A: I think the more we push the envelope of all-around creativity and diversity the better off it'll be. Certain shows will always be staples in the theater community, but it's so refreshing to see the success of fresh ideas and the pushing of creative boundaries in story-telling, direction, and casting.

Q: Who are or were your theatrical influences? 
A: I cannot name particular names, but I am always influenced when a talented actor/actress (local or otherwise) manages to "convince" me into their alternate universe so skillfully that I forget about anything and everything else.

Q: What kind of theatre really excites you?
A: Out-of-the box and extremely well-performed theater excites me. Perhaps this is a blanket answer, but it's accurate. Also, theater that doesn't rely on "black-outs" and has genuinely good direction and use of the stage/blocking is best.

Rhianna Mack with the cast of VOLUME OF SMOKE by Clay McLeod Chapman (ATL 2010)

Q: What is in the near future for you as far as your work in the theatre? 
A: Currently, I am on a national tour for approximately the next 9 months to a year. Once this is complete, I look forward to producing more of my own original works. I am also planning to do a 6-month stint in New York.... just to see what's what, ya know?

More information on Rhianna at her website:

Sunday, September 4, 2011

CHOP a Producer's Pick at Houston Fringe

We just got word that CHOP was selected as a "Producer's Pick" at last month's Houston Fringe Festival. This is a wonderful honor. We were chosen based on the high artistic content and quality of our work in combination with the audience survey responses that were collected after performances. 

Yay! Thanks Houston Fringe!

Tuesday, August 23, 2011

Interview with Brad McEntire after his performance of CHOP for Frenetic Theatre’s 2011 Houston Fringe Fest

McEntire performing CHOP
August 22, 2011 - By Alec Lasar

[Note: Spelling mistakes and some factual information have been corrected from the original version]

CHOP is the account of a character’s own surreal life experiences leading up to the moment when he first appears on stage, nervously greeting the audience – a nervousness that gradually evolves into wonder, excitement and a devilishly keen desire to share a personal gift he discovers about himself…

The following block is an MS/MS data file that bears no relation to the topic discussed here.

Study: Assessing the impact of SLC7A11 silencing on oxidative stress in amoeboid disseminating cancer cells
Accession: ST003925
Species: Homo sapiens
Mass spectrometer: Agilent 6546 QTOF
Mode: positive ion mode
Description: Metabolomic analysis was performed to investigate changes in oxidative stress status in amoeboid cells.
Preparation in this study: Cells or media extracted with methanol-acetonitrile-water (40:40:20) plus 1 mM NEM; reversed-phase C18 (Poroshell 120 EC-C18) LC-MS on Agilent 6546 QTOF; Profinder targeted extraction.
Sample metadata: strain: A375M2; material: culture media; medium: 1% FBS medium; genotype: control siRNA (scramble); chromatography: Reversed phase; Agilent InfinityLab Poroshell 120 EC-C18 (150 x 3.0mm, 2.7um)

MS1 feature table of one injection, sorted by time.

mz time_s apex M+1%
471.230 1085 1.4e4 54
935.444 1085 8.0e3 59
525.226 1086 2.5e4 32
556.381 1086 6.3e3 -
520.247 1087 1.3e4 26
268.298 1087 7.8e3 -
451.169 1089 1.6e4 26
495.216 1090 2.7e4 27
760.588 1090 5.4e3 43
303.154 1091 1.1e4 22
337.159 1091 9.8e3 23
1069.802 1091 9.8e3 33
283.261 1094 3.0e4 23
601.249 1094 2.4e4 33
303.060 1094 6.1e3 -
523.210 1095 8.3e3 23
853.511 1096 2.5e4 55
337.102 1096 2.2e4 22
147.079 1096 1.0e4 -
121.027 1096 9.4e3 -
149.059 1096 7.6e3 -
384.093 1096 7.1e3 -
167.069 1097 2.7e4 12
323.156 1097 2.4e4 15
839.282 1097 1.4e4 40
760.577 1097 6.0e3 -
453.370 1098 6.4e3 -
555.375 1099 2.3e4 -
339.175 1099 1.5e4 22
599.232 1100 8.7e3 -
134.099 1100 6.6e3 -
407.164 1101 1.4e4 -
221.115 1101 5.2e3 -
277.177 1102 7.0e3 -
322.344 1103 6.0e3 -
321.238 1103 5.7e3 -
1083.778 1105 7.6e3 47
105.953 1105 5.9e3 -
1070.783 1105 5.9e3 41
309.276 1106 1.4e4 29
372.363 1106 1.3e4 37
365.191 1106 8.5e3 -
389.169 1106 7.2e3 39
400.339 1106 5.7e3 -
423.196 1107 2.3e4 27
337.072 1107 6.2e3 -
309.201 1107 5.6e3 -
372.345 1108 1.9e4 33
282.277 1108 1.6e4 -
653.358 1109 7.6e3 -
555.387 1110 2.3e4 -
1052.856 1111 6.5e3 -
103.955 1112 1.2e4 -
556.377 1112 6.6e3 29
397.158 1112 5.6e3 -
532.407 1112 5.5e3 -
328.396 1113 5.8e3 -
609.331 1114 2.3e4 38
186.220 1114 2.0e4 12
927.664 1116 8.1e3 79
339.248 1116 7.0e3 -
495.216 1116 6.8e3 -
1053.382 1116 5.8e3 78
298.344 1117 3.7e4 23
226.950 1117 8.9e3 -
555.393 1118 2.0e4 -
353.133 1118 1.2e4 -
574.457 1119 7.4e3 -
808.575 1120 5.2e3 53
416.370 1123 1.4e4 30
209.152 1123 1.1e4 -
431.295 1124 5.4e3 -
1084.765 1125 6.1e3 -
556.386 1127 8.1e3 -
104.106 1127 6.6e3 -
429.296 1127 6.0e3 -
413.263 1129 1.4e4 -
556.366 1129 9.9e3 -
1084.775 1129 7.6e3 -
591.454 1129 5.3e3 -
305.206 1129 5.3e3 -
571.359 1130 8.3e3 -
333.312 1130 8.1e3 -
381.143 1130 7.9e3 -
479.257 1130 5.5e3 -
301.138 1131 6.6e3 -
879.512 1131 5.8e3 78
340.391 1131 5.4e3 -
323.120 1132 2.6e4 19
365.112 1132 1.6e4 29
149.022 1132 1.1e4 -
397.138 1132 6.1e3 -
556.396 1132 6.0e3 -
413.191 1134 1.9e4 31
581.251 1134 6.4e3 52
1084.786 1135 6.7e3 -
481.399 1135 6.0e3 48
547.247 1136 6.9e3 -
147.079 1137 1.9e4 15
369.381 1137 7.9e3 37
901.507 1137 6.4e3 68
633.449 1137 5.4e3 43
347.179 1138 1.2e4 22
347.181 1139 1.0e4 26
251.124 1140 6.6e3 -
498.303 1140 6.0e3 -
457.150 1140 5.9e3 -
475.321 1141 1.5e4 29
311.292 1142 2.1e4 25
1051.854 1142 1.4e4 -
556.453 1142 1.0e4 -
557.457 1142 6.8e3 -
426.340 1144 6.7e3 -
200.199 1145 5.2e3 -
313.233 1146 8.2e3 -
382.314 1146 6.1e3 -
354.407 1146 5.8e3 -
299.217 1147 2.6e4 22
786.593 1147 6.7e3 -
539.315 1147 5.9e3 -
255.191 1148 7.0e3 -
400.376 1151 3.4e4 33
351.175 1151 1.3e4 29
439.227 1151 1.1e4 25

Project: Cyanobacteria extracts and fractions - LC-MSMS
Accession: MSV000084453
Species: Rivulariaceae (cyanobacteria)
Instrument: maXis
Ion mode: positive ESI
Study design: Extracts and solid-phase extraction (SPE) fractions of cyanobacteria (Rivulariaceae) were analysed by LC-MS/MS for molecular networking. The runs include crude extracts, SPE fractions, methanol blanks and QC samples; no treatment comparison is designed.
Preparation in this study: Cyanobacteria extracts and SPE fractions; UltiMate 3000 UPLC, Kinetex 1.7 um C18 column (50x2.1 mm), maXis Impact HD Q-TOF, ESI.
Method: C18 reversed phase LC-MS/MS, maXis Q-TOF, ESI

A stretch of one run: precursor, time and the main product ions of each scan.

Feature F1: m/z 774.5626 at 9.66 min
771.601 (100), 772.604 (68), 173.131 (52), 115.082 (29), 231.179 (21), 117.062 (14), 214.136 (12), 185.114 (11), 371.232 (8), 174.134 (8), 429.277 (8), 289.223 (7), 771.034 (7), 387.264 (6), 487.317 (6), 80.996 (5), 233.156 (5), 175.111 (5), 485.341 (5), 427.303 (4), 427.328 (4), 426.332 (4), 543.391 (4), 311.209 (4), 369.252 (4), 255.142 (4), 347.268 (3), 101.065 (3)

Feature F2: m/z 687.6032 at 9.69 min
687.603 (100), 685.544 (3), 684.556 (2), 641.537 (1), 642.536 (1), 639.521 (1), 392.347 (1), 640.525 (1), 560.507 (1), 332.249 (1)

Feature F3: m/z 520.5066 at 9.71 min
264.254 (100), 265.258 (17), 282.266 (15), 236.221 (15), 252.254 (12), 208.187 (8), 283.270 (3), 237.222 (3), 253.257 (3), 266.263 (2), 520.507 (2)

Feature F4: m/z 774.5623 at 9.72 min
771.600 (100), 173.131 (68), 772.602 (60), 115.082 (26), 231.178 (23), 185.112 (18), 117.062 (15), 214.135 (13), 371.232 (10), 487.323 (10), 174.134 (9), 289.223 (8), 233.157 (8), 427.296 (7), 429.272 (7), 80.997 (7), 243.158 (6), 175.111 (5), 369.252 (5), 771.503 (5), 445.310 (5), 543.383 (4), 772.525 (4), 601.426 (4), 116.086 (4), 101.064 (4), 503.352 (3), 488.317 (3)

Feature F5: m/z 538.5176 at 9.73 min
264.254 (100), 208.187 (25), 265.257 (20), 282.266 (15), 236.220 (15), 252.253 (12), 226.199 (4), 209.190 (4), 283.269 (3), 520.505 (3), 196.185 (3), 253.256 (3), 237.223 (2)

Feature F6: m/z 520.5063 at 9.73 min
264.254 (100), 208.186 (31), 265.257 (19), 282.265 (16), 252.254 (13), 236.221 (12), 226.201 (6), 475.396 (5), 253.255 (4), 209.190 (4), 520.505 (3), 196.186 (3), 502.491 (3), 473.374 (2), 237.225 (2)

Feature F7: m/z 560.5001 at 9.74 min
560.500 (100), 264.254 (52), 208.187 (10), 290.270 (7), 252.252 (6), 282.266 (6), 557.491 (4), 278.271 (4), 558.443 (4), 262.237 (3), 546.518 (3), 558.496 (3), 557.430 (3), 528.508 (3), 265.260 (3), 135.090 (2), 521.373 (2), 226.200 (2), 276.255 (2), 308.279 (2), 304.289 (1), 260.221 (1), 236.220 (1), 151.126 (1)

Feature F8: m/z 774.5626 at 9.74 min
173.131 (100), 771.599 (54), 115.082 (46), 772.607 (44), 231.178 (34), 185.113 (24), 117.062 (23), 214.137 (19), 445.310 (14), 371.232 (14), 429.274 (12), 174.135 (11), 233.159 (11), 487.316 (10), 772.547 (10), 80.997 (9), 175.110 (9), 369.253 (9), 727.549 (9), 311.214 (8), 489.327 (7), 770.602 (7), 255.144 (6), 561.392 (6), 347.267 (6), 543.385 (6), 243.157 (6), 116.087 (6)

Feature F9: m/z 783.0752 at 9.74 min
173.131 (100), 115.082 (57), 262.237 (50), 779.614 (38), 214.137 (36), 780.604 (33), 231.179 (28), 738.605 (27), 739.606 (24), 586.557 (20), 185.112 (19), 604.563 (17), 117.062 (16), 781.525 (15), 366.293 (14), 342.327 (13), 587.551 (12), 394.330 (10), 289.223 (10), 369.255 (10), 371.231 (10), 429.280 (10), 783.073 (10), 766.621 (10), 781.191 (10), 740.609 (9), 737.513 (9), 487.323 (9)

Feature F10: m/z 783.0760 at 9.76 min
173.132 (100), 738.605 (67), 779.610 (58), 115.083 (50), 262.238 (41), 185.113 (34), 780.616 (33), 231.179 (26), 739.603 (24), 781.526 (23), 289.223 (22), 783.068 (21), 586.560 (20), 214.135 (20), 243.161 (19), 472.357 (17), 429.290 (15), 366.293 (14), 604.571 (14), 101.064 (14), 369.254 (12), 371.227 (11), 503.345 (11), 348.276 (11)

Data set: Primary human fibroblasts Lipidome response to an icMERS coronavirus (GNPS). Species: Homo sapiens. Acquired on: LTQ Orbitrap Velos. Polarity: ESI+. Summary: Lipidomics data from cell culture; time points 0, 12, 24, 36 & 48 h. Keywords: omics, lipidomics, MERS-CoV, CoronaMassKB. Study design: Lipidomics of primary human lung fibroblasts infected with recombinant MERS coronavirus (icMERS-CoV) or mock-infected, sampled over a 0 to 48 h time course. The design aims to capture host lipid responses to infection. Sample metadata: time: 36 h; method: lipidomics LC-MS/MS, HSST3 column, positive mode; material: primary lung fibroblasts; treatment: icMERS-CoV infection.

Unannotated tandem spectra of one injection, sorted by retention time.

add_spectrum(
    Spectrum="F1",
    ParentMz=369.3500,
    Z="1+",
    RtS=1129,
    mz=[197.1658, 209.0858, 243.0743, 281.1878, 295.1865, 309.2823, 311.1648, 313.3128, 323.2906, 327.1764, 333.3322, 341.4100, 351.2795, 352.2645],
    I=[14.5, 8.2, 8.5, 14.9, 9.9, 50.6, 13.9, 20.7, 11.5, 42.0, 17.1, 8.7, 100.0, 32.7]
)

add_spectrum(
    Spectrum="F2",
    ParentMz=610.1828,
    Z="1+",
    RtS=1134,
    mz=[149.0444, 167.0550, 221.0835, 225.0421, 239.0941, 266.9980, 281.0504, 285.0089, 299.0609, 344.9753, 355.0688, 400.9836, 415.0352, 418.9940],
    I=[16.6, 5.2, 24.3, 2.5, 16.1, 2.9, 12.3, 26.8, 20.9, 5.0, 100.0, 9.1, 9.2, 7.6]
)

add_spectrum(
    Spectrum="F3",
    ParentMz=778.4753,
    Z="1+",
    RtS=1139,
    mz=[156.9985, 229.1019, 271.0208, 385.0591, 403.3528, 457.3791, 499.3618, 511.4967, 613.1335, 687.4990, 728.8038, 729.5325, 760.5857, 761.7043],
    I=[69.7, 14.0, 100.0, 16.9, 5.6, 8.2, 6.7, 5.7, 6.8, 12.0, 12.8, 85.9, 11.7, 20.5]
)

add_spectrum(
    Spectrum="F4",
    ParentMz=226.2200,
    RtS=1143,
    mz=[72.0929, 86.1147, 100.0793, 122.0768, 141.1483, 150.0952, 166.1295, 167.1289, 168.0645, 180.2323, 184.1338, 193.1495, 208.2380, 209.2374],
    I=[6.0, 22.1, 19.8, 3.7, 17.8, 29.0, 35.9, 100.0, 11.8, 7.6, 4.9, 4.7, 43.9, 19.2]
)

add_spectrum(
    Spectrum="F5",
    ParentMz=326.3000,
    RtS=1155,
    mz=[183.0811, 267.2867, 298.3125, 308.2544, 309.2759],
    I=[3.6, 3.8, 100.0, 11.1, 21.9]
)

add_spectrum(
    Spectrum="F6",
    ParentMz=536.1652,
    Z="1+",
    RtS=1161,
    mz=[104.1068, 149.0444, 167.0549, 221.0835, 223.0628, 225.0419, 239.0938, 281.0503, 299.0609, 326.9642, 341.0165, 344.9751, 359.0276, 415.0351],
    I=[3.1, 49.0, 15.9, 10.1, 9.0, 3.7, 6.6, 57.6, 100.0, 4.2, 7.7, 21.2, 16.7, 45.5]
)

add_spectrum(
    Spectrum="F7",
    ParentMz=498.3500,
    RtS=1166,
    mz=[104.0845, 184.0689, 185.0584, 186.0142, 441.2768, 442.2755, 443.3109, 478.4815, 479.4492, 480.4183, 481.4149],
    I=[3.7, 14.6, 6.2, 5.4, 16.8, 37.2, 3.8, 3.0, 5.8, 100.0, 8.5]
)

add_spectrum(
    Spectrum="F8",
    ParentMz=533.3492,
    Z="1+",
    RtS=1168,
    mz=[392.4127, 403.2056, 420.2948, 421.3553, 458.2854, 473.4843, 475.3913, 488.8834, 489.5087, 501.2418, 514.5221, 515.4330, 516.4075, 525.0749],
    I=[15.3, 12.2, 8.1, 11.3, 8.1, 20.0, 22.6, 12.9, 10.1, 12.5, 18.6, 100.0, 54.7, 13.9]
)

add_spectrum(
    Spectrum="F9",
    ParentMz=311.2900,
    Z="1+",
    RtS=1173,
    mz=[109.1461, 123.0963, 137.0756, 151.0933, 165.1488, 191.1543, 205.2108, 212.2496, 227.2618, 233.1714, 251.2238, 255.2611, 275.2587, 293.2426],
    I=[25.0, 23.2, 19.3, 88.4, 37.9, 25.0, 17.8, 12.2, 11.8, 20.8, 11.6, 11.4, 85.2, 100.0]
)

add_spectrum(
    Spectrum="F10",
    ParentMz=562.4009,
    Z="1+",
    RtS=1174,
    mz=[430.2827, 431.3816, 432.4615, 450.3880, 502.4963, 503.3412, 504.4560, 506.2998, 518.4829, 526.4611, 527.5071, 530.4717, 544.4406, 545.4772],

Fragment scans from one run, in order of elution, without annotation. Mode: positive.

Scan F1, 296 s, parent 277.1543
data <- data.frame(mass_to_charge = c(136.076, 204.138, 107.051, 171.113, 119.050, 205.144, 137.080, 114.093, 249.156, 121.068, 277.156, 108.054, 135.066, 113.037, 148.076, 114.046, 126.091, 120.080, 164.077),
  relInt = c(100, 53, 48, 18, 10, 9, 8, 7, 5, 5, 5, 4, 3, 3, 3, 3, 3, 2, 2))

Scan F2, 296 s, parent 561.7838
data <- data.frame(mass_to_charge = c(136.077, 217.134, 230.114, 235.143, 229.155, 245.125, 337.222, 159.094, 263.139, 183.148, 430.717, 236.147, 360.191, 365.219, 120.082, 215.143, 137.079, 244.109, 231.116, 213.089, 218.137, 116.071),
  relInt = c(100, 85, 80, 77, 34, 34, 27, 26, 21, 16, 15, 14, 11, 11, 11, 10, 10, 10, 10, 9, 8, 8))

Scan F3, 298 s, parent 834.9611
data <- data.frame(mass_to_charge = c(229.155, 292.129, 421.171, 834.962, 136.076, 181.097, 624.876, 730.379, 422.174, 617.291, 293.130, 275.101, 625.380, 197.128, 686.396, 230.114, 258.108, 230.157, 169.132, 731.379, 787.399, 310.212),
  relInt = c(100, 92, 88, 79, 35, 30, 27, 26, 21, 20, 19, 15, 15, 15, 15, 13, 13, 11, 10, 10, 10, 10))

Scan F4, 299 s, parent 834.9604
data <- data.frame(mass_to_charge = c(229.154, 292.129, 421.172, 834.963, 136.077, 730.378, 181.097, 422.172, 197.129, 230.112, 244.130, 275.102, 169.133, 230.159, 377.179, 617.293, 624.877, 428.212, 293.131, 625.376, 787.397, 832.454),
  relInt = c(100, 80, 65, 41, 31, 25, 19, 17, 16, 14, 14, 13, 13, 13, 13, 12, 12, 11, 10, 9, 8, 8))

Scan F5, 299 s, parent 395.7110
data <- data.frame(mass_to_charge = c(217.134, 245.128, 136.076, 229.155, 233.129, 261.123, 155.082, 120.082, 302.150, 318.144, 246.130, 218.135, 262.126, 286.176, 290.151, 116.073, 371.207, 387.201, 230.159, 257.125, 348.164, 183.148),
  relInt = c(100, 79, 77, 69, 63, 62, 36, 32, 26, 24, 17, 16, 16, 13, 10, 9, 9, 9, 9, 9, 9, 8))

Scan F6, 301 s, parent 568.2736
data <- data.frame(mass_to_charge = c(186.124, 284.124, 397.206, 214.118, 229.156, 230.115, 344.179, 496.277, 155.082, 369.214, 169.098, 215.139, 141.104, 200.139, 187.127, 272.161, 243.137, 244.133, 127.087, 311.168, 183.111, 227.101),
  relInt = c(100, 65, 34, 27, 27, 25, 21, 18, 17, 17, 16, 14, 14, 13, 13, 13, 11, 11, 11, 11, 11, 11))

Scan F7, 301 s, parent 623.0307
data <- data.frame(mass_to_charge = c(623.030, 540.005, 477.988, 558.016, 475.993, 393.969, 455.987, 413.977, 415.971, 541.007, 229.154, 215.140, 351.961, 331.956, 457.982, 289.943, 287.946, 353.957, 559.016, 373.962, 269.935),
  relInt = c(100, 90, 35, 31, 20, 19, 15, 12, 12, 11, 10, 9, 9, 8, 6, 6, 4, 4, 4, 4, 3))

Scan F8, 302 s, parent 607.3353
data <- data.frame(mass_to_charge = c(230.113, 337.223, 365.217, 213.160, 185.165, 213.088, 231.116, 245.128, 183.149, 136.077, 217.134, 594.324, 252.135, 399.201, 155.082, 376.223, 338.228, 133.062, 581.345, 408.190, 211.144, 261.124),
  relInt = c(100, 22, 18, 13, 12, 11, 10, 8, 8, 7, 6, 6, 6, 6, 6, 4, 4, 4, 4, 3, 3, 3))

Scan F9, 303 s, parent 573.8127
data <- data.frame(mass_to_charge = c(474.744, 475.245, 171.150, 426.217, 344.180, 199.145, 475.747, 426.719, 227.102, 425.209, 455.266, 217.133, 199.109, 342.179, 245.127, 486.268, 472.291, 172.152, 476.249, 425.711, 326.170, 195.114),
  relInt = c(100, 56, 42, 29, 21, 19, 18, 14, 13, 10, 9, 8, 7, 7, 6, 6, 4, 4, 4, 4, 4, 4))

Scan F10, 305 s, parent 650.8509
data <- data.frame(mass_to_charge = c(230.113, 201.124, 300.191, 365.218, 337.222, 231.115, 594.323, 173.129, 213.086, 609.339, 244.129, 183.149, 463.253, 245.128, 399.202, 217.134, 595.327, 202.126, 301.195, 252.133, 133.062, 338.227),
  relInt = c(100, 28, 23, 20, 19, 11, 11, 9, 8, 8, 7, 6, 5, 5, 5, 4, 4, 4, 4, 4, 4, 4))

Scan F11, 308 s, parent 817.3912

We briefly spoke with Brad McEntire about his show revolving around isolation, amputation fetishes and sacrificial love after he performed the solo act on the stage at Super Happy Fun Land for the Houston Fringe Fest, organized by the Frenetic Theatre.

EaDo Life: How did you come up with the idea for CHOP?

Brad McEntire: Two things sort of led up to CHOP. First, I run a theatre up in Dallas, Audacity Theatre Lab, [Formerly Audacity Productions] and have for the last decade. I worked mostly as a director and for many years as a playwright, producer and marketer, all behind the scenes. I studied acting, but then I totally drifted away from acting. I started to do a lot of non-acting projects. I love just working with a bunch of people, you know, other collaborators in the theatre. Except, with a big group of collaborators, I was never able to get onto the stage the pure, uncompromising vision of my idea for a project… I was trying to get [where I could perform] exactly the stuff I wanted to. So, I still direct and produce with many actors, but I became really interested in doing something that I could control from beginning to end. For that I turned to solo work.

You start out with the idea for a play and it’s kind of a challenge how much of it you can keep - how much of that original idea and spark you can retain - until the audience sees it. I also wanted to do something I could go on the road with, like to here in Houston. So it had to be something low tech and mobile. All I need for CHOP are a few lights, a few sound cues, a few props and the back drops – it all packs into a duffel bag.